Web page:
“So that’s 24/7 right?” “No, the mental health area would only be fully staffed during the day. It cost 600 million dollars to build Toronto South; let’s go all out and have a psychiatrist on site 24/7. It would seem a great place for business. If things are slow maybe one could talk to someone in segregation. I loved those house calls! Mental illness does not pay attention to a clock. I have had too many depressions that ignored months and have gripped the bars of a jail screaming when it was more quiet than dark but surely night. I hope I am misinformed because I find worry in the fact that correctional officers and administrators will have the night shift. If the administration of this facility has the ability to intercede in the care and treatment of people with a mental illness, the same design flaw exists that was harmful to me. Psychiatry is medicine so to give the prescription pad to corrections at any time of day seems foolish if not unethical.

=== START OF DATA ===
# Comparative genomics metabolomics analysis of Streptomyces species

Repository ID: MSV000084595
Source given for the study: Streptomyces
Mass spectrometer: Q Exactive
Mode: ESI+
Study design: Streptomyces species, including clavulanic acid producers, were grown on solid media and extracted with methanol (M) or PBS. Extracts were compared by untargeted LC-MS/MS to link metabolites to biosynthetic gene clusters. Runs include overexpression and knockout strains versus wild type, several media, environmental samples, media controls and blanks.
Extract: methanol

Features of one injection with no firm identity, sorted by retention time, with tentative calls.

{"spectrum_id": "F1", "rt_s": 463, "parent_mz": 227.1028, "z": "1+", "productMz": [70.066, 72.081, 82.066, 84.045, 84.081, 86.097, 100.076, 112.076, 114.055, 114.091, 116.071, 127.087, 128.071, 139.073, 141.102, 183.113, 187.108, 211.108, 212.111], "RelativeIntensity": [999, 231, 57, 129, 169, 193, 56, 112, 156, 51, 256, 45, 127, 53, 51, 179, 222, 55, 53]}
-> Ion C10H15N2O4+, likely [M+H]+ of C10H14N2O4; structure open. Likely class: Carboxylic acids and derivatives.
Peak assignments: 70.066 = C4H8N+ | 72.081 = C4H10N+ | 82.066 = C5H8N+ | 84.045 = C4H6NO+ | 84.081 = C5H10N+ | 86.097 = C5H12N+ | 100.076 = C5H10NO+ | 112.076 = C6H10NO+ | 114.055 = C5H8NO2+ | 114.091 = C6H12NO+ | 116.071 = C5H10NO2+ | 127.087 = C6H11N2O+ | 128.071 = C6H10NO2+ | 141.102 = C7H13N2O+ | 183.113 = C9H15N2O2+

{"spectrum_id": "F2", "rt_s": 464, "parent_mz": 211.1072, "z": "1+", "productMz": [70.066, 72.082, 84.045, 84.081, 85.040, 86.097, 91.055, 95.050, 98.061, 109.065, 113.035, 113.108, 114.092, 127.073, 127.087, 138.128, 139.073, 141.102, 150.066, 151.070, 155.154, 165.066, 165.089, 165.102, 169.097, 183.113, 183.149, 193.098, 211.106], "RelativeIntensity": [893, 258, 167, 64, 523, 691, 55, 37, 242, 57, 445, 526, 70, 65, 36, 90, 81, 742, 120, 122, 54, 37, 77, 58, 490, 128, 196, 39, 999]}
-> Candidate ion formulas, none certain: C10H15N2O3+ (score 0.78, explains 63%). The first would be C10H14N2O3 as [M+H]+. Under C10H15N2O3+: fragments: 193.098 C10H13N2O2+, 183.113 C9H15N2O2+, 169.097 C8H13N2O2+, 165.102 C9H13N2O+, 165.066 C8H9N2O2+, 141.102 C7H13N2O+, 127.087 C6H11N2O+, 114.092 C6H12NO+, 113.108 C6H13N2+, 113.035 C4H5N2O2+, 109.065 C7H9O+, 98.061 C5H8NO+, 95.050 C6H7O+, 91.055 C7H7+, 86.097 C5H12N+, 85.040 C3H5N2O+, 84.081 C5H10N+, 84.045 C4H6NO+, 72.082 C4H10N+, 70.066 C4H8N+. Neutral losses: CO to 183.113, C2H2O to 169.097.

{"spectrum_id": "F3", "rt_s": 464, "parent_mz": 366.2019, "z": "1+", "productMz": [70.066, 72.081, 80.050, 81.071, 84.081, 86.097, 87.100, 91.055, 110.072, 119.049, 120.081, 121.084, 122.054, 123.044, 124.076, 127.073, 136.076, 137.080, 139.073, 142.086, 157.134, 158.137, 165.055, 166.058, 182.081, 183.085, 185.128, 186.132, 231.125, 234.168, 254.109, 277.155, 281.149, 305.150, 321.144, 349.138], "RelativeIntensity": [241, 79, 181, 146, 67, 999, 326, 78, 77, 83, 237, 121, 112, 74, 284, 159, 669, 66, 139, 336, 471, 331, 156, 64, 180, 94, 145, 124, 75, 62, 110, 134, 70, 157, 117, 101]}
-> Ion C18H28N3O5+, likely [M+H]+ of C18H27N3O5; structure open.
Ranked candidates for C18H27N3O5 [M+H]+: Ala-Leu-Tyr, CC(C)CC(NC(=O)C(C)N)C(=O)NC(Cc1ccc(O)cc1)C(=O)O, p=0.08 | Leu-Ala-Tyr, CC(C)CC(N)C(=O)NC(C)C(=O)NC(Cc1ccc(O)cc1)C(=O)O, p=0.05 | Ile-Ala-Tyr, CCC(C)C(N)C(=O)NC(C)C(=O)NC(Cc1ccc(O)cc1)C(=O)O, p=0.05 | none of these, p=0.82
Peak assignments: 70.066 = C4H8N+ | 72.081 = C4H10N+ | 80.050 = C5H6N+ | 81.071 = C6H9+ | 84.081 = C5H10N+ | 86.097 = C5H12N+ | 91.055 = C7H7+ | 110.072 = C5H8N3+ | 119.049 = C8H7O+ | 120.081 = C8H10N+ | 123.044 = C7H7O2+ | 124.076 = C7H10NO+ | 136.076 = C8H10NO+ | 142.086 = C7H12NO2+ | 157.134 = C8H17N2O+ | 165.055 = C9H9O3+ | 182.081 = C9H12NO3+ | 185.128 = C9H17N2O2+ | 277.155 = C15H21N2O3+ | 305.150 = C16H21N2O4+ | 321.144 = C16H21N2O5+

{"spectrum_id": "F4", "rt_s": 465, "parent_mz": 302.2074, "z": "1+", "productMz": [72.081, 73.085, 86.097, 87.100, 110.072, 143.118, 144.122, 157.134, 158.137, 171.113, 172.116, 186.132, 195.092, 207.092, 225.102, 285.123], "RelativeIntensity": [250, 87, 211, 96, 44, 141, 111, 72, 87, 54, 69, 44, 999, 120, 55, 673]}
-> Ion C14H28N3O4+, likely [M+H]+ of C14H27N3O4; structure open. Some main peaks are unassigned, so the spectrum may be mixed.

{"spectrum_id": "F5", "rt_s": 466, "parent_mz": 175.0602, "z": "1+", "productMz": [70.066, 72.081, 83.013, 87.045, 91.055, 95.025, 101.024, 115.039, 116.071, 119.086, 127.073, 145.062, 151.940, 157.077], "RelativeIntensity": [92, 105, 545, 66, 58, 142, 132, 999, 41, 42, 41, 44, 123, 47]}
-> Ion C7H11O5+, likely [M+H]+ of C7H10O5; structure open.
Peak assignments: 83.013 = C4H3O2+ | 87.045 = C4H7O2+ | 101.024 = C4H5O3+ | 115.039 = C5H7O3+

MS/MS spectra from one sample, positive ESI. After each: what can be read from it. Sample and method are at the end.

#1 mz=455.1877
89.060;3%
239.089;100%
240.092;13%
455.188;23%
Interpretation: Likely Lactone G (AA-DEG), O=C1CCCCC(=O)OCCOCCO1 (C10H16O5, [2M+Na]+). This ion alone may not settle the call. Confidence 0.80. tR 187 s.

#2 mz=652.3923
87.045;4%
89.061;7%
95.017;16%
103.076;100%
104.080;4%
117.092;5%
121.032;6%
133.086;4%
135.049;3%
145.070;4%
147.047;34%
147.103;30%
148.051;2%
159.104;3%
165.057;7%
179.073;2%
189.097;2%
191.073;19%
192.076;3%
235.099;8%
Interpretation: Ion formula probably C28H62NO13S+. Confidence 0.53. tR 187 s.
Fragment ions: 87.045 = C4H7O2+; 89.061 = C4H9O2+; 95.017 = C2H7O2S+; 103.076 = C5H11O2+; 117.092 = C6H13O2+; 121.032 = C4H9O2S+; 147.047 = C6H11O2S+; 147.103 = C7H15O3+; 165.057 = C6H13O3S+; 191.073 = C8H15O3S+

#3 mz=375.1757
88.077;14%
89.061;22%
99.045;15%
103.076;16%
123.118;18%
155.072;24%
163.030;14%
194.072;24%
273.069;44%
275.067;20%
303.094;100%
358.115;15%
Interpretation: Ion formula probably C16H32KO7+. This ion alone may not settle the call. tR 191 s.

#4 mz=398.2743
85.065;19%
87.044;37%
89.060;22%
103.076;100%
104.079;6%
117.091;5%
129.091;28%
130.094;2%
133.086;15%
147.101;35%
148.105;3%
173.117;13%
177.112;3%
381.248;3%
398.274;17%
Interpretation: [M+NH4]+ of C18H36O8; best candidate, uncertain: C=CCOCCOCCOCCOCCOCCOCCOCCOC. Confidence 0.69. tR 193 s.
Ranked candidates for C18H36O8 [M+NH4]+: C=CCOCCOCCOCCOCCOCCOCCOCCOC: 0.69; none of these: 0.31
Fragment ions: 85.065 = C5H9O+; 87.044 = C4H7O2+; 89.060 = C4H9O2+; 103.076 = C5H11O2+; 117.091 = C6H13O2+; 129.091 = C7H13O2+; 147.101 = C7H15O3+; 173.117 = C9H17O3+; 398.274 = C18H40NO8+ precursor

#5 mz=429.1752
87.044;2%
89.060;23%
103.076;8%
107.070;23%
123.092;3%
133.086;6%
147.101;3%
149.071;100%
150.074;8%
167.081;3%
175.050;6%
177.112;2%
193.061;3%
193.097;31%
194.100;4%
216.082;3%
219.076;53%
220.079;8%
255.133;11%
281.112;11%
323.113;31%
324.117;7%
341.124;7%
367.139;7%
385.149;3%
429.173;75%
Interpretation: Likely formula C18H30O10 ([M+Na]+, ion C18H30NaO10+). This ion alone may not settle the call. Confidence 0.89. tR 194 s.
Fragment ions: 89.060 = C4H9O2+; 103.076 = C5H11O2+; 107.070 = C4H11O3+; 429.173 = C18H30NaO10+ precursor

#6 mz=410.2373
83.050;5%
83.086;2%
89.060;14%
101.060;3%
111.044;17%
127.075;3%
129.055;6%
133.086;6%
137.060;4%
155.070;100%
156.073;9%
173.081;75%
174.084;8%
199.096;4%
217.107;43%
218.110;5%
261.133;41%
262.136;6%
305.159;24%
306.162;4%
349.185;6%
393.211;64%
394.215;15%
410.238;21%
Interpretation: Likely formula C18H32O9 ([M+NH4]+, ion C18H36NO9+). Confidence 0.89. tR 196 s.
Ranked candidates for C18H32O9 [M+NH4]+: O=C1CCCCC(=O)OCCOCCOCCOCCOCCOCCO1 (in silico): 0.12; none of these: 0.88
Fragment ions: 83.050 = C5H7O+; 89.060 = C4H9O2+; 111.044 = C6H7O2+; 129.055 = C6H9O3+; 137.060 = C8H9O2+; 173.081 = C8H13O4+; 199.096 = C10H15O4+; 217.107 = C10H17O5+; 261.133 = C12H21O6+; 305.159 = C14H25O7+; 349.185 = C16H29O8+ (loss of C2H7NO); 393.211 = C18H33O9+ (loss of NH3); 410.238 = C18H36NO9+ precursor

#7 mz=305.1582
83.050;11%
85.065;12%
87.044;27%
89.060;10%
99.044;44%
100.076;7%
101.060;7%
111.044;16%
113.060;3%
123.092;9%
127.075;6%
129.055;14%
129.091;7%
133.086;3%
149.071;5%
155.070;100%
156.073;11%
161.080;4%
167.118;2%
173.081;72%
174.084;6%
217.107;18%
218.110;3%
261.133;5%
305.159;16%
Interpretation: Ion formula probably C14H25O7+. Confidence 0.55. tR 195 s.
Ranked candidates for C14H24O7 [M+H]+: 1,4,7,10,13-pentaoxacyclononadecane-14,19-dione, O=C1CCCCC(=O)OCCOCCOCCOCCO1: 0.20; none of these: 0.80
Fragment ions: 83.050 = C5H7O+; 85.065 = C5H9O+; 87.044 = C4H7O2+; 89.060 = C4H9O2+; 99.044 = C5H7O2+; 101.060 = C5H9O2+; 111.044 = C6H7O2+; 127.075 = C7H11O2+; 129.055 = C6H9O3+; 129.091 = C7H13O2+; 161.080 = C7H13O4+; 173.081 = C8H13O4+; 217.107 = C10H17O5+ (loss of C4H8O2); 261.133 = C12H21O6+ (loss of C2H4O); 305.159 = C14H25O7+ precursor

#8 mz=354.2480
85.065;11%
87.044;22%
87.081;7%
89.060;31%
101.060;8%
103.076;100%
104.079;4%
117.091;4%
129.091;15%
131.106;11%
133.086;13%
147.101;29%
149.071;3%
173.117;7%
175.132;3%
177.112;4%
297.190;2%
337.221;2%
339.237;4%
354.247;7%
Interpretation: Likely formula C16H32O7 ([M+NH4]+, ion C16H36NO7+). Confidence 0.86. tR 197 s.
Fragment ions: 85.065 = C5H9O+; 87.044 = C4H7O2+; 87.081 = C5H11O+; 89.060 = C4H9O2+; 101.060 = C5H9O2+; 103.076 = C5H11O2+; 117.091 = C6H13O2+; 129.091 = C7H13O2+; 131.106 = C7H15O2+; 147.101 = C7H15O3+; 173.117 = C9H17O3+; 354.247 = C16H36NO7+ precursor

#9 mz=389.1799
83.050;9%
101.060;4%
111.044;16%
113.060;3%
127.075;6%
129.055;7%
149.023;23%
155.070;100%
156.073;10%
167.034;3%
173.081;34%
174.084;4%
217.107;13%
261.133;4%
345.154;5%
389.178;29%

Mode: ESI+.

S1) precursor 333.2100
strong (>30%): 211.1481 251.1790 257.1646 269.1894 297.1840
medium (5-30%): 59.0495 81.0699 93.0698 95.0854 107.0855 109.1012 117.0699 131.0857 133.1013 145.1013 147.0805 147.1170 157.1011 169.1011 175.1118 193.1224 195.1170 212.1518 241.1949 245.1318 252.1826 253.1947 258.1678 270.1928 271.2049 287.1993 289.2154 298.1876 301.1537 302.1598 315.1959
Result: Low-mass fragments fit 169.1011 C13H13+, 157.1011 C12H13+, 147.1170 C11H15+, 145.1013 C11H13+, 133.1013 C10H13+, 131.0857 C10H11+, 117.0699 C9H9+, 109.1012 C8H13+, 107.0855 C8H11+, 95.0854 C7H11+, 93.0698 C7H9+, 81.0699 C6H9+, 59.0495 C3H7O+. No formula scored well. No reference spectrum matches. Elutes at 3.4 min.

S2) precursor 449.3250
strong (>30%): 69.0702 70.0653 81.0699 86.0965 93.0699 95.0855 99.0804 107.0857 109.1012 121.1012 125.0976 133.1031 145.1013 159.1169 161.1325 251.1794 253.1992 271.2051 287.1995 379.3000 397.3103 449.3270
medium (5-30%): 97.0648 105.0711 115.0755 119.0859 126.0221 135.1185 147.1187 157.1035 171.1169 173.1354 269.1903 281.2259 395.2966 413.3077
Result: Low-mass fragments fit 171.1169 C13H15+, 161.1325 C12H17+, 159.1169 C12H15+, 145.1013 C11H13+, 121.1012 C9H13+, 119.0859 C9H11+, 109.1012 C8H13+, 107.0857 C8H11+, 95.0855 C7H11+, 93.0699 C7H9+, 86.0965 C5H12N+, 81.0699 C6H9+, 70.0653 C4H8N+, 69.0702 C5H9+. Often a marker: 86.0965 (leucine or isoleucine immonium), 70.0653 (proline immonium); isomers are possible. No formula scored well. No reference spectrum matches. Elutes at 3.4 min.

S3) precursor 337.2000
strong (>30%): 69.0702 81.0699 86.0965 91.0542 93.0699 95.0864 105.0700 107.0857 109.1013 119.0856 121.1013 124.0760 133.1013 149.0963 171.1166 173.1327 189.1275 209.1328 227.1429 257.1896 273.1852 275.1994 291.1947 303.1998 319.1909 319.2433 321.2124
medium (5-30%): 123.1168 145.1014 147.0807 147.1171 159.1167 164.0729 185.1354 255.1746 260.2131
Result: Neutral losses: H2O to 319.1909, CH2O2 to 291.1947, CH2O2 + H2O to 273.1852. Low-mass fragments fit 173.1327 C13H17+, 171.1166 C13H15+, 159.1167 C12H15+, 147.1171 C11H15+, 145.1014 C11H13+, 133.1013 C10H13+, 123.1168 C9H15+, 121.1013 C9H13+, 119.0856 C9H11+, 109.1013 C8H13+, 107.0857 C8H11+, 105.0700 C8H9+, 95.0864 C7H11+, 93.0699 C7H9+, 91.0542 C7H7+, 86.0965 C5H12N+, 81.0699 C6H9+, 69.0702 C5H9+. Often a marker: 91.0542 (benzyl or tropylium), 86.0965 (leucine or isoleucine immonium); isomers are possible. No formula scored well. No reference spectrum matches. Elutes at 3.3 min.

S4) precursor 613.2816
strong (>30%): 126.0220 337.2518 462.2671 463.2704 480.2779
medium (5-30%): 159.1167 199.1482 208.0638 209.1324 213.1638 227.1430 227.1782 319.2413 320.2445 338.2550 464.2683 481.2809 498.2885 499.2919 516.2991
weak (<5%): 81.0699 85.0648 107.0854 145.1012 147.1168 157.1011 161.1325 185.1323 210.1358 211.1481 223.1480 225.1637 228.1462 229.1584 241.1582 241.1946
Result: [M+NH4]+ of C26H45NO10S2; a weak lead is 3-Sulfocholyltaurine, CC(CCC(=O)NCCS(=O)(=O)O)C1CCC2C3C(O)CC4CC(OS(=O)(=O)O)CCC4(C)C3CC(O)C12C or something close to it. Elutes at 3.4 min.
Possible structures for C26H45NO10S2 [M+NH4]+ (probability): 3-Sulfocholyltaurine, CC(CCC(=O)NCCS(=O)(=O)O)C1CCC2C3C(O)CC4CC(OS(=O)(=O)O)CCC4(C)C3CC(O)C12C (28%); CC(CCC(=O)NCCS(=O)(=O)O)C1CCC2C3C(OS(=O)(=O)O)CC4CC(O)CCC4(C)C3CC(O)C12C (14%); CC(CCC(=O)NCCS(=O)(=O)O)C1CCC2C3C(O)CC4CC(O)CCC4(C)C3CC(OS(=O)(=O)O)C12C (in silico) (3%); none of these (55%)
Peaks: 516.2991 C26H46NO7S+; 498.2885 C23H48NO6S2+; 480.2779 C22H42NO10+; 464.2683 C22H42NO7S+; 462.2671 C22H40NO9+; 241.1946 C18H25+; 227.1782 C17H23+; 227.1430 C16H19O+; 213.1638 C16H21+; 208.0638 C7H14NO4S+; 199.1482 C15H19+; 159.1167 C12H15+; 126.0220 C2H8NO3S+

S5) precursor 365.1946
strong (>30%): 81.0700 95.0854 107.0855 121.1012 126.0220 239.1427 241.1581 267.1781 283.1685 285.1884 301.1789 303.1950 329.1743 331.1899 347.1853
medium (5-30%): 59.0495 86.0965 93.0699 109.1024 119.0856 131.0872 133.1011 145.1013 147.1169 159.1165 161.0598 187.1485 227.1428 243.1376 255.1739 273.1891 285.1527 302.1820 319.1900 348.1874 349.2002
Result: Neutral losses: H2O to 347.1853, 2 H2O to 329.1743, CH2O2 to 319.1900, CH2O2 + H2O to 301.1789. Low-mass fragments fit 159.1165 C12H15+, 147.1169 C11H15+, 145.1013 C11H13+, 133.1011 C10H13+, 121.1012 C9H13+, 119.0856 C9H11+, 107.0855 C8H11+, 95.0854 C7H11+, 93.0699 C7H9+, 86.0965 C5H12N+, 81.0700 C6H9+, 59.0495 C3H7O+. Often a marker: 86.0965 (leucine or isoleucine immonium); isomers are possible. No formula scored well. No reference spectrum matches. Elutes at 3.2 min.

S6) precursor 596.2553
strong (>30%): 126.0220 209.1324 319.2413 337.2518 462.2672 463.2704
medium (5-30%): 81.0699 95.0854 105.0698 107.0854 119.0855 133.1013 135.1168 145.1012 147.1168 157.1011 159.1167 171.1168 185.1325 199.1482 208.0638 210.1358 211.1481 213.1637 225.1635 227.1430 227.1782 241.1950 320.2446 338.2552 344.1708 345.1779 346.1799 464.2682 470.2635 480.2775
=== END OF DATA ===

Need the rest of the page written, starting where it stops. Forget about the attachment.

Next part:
Human decency can be denied in the name of security but the humane treatment of those with physical or mental illness is the right of not only Ontarians but Canadians. Not everyone expects to be in jail but you should be able to expect humane treatment while there. For those immune to arrest, rest assured these individuals will be treated like cows at times minus some of the dignity. For those of you concerned about mental health care within the correctional system I say there is still reason to be concerned.